Water Sanity For Central California
Investors Business Daily
Water has dried to a trickle due to man-made drought conditions.
Published May 20, 2010
Law: A federal judge has struck a blow for California's water-deprived Central Valley, ruling that draconian federal water cutbacks violate human rights because - surprise! - people also belong in the ecosystem.
Next time a concept like, say "death panels" from the federal government seems far-fetched, consider the ordeal California's Central Valley has endured for the past two years.
Based on a judicial ruling, some of the most prized and productive agricultural land in the country was turned into a wasteland after its water was shut off.
The ruling was derived from an 800-page "biological opinion" put out by regulators enforcing the National Environmental Policy Act, ostensibly to protect a finger-sized fish called the delta smelt and some other wildlife. Regulators complained that smelt were getting ground up in pumping stations that brought river water from California's north to its south, so the water had to stop.
Even the judge was appalled at being forced into the ruling but had no choice, given the law, and tried to cushion the impact.
Tuesday, that same judge, District Judge Oliver Wanger declared to federal regulators that they must consider the impact of their "draconian" actions on human communities, something they've never done up until now.
"Federal defendants completely abdicated their responsibility to consider alternative remedies," Wanger wrote.
He also ripped into the environmental regulators for their junk science "guesstimates," stating that their shut-off "lacked factual and scientific justification, while effectively ignoring the irreparable harm (their regulations) have inflicted on humans and the human environment," according to the San Francisco Chronicle.
It's a landmark ruling that makes a superb use of checks and balances on power, given that up until now, these bureaucrats have never been held accountable for their actions.
It also has a nice symmetry with current laws, given that businesses must examine at great cost the environmental impact of their actions on even the smallest changes to their businesses for the sake of regulators. Now environmentalists are on notice that they'd better start looking at what they do to communities next time they insist on protecting a fly or a fish.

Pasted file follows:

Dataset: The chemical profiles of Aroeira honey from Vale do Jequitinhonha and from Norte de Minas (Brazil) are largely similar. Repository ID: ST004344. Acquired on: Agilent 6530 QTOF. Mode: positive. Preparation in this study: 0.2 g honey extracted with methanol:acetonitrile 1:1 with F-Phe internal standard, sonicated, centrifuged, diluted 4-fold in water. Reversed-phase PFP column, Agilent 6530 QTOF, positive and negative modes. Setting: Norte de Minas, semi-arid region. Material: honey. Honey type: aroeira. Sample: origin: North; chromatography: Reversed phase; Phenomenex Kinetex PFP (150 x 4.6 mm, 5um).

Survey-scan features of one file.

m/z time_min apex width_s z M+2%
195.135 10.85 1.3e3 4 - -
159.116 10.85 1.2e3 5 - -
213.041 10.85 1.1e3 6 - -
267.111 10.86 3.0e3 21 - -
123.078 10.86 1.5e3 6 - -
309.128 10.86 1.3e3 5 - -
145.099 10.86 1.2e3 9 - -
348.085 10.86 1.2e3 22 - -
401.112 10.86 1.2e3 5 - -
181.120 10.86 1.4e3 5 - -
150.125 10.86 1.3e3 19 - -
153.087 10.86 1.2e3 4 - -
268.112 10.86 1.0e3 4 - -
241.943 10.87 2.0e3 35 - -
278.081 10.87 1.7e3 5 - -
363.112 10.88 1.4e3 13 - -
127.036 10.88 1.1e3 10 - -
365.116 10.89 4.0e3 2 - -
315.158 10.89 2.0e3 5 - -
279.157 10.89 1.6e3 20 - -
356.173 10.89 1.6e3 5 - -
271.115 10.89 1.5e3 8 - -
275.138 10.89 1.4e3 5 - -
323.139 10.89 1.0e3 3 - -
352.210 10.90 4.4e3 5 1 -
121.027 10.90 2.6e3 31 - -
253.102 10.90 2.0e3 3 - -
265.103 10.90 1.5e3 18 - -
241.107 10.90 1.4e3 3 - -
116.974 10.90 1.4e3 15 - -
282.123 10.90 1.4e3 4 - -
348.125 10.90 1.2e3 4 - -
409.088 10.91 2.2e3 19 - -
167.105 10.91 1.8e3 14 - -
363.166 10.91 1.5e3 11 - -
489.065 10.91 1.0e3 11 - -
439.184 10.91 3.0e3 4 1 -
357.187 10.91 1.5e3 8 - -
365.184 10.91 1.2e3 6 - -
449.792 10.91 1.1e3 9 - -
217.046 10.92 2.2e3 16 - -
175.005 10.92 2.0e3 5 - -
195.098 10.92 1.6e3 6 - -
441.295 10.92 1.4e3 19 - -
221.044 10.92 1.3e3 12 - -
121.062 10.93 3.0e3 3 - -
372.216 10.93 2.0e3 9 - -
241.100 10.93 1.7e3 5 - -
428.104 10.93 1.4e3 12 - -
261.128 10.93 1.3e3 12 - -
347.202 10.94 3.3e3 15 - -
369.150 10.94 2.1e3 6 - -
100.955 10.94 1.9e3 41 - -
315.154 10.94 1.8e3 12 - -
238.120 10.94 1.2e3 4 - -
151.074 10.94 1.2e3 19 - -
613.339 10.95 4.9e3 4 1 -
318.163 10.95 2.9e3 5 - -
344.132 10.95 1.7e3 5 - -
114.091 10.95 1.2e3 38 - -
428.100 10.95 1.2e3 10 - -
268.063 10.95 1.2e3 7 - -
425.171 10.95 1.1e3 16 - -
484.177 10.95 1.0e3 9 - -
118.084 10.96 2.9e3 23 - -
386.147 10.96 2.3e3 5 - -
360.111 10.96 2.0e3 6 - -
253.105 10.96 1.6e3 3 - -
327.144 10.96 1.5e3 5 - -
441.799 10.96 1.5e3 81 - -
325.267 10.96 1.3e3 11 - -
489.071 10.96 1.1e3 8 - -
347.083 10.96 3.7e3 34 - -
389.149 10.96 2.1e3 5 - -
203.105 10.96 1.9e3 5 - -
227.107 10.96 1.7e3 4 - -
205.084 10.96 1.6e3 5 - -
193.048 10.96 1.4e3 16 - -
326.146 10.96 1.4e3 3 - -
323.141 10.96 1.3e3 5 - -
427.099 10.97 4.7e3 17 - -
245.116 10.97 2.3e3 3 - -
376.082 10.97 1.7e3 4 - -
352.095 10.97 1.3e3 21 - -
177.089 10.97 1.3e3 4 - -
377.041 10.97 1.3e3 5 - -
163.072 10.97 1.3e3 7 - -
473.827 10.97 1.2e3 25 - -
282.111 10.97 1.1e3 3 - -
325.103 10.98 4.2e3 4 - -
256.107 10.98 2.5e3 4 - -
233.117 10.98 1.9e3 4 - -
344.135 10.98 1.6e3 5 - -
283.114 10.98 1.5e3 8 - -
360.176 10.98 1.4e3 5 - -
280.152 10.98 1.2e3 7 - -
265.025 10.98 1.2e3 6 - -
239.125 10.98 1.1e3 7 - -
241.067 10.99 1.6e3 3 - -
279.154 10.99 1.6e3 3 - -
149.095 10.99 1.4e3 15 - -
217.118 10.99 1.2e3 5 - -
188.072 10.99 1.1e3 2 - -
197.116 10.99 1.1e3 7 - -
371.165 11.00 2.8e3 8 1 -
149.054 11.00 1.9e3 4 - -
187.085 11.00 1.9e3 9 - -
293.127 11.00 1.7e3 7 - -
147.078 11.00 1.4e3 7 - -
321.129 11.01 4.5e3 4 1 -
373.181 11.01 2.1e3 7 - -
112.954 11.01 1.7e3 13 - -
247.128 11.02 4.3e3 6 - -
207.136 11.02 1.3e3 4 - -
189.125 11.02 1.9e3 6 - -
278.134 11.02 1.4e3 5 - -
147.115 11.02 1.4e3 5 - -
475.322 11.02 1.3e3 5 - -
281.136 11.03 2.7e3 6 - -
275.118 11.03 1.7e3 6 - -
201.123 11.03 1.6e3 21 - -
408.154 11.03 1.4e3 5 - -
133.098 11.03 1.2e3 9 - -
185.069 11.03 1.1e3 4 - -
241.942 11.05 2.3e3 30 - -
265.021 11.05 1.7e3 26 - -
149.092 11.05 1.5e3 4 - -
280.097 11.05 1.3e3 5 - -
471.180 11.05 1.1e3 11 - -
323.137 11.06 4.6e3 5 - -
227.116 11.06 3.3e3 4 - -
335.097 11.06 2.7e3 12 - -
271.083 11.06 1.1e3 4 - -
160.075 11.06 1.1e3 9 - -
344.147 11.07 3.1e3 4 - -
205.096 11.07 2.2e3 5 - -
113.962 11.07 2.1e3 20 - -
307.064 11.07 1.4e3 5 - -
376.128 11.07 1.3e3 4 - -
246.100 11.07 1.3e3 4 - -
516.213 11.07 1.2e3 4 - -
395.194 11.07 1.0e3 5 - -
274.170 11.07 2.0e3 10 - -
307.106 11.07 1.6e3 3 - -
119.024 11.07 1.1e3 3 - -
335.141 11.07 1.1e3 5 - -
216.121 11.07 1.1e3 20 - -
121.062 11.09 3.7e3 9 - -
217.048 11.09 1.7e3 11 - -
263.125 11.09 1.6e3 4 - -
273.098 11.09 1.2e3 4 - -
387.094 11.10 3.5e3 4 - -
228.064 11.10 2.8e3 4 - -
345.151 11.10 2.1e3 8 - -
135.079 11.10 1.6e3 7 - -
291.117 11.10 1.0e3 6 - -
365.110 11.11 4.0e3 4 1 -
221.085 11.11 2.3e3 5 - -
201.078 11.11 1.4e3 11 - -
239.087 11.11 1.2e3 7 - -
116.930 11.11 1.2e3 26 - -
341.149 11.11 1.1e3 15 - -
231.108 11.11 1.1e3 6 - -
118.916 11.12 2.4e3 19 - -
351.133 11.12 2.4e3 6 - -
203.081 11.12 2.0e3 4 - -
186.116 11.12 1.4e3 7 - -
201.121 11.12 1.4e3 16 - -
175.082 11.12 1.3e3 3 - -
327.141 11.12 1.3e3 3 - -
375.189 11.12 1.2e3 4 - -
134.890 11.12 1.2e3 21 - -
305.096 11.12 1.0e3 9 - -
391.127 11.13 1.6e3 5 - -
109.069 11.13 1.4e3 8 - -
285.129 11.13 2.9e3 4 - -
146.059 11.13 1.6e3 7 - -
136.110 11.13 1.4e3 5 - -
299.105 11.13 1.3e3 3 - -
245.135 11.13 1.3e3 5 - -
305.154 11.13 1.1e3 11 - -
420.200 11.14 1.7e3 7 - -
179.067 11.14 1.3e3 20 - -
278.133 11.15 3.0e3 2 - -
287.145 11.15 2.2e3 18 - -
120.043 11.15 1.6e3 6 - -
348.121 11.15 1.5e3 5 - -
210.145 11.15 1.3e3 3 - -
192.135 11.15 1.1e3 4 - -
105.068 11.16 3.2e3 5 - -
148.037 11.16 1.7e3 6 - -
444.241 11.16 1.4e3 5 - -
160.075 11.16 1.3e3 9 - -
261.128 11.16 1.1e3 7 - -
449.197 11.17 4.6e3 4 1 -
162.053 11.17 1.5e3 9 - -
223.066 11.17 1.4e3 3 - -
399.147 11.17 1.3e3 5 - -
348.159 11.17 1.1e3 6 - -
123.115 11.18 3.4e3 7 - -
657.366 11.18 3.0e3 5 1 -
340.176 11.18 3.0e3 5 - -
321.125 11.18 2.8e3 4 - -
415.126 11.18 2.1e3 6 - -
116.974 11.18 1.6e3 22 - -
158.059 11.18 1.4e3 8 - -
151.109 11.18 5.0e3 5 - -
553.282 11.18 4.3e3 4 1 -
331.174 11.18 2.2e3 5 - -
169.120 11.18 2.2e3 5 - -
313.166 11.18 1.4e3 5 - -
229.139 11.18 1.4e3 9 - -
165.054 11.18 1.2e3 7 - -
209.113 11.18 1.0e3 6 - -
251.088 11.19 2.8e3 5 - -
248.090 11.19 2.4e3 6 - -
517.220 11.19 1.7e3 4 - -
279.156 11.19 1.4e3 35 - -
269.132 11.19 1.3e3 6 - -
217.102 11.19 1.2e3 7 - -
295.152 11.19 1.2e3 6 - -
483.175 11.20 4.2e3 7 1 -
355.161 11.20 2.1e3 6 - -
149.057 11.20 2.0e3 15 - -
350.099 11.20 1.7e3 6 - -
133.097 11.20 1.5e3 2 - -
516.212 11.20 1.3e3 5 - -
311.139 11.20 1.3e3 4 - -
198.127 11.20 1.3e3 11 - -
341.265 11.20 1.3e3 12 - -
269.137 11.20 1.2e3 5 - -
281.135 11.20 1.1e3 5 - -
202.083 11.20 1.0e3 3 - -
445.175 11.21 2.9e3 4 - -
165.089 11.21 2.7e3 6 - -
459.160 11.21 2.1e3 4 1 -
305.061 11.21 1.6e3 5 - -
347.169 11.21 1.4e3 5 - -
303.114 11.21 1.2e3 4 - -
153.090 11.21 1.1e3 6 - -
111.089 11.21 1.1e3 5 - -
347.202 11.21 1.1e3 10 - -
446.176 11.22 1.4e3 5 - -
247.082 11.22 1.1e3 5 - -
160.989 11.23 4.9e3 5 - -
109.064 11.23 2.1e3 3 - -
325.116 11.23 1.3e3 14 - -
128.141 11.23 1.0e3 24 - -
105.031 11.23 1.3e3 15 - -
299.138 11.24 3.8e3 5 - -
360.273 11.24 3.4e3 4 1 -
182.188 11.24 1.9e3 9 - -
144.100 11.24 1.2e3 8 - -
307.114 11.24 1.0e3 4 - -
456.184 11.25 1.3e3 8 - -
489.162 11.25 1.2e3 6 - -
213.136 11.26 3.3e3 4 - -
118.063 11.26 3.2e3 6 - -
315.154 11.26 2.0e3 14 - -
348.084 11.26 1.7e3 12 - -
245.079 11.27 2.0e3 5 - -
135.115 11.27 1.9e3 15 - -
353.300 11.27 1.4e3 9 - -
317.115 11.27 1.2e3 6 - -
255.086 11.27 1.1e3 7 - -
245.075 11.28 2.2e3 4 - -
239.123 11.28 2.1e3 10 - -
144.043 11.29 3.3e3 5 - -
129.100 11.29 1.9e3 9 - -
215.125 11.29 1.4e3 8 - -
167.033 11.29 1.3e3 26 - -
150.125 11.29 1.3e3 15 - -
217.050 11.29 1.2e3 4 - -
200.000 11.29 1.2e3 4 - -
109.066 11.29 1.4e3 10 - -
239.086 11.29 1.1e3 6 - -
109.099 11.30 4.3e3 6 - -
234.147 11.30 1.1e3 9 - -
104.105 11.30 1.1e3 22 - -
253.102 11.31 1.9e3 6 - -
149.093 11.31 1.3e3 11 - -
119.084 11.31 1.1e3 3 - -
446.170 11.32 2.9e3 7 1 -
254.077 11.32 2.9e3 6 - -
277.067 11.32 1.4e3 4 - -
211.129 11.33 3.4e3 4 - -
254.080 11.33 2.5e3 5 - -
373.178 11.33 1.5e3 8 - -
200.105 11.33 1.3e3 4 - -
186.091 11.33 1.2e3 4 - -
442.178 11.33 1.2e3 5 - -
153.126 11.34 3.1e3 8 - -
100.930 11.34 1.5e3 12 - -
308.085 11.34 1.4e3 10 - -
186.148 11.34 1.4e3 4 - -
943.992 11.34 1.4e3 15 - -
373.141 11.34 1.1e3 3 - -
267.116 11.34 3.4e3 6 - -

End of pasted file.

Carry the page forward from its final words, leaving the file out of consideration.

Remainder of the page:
It can't happen too soon. The water shut-off has been a nightmare for California.
Huge farms growing the world's finest grapes, peaches, almonds, pistachios,
plums and walnuts - as well as cotton, carrots, cantaloupe and the other lush
truck crops that come out of California's temperate weather and rich soil -
have gone fallow.
Adding insult to injury, water has increasingly been turned into a bargaining chit, with Washington using access to it as political leverage to force local congressmen to vote for unpopular bills like health care reform.
But the worst part of these decisions is the high human cost. California's communities have suffered terrible disruption, with unemployment as high as 45% in some towns and farm workers forced to stand in food lines for bags of Chinese-grown carrots near fields they once harvested.
Socialists of all stripes have an awful record on land issues.
From communist China's harsh uprootings of population to build the massive Three Gorges Dam to Hugo Chavez's expropriations of farms in Yaracuy, Venezuela, there are always great costs from bureaucrats who claim good intentions for their environmental schemes. Even so, it boggles the mind that such disruptions could happen here. But they have.
Fortunately America's democracy, with its separation of powers, has now broken up the environmental regulators' monopoly.
Judge Wanger is a hero for ruling that federal water regulators must consider the impact of their rulings on human communities along with the fish they seek to protect. Americans' rights have been trampled by out-of-control environmentalism, which at times seems to grant more rights to fish and other creatures than humans.
No community should have to bear the entire brunt of a man-made water shortage because of heartless, ignorant bureaucrats.
The judge's ruling has restored some sanity into what has up until now been an atrocious out-of-control bureaucracy.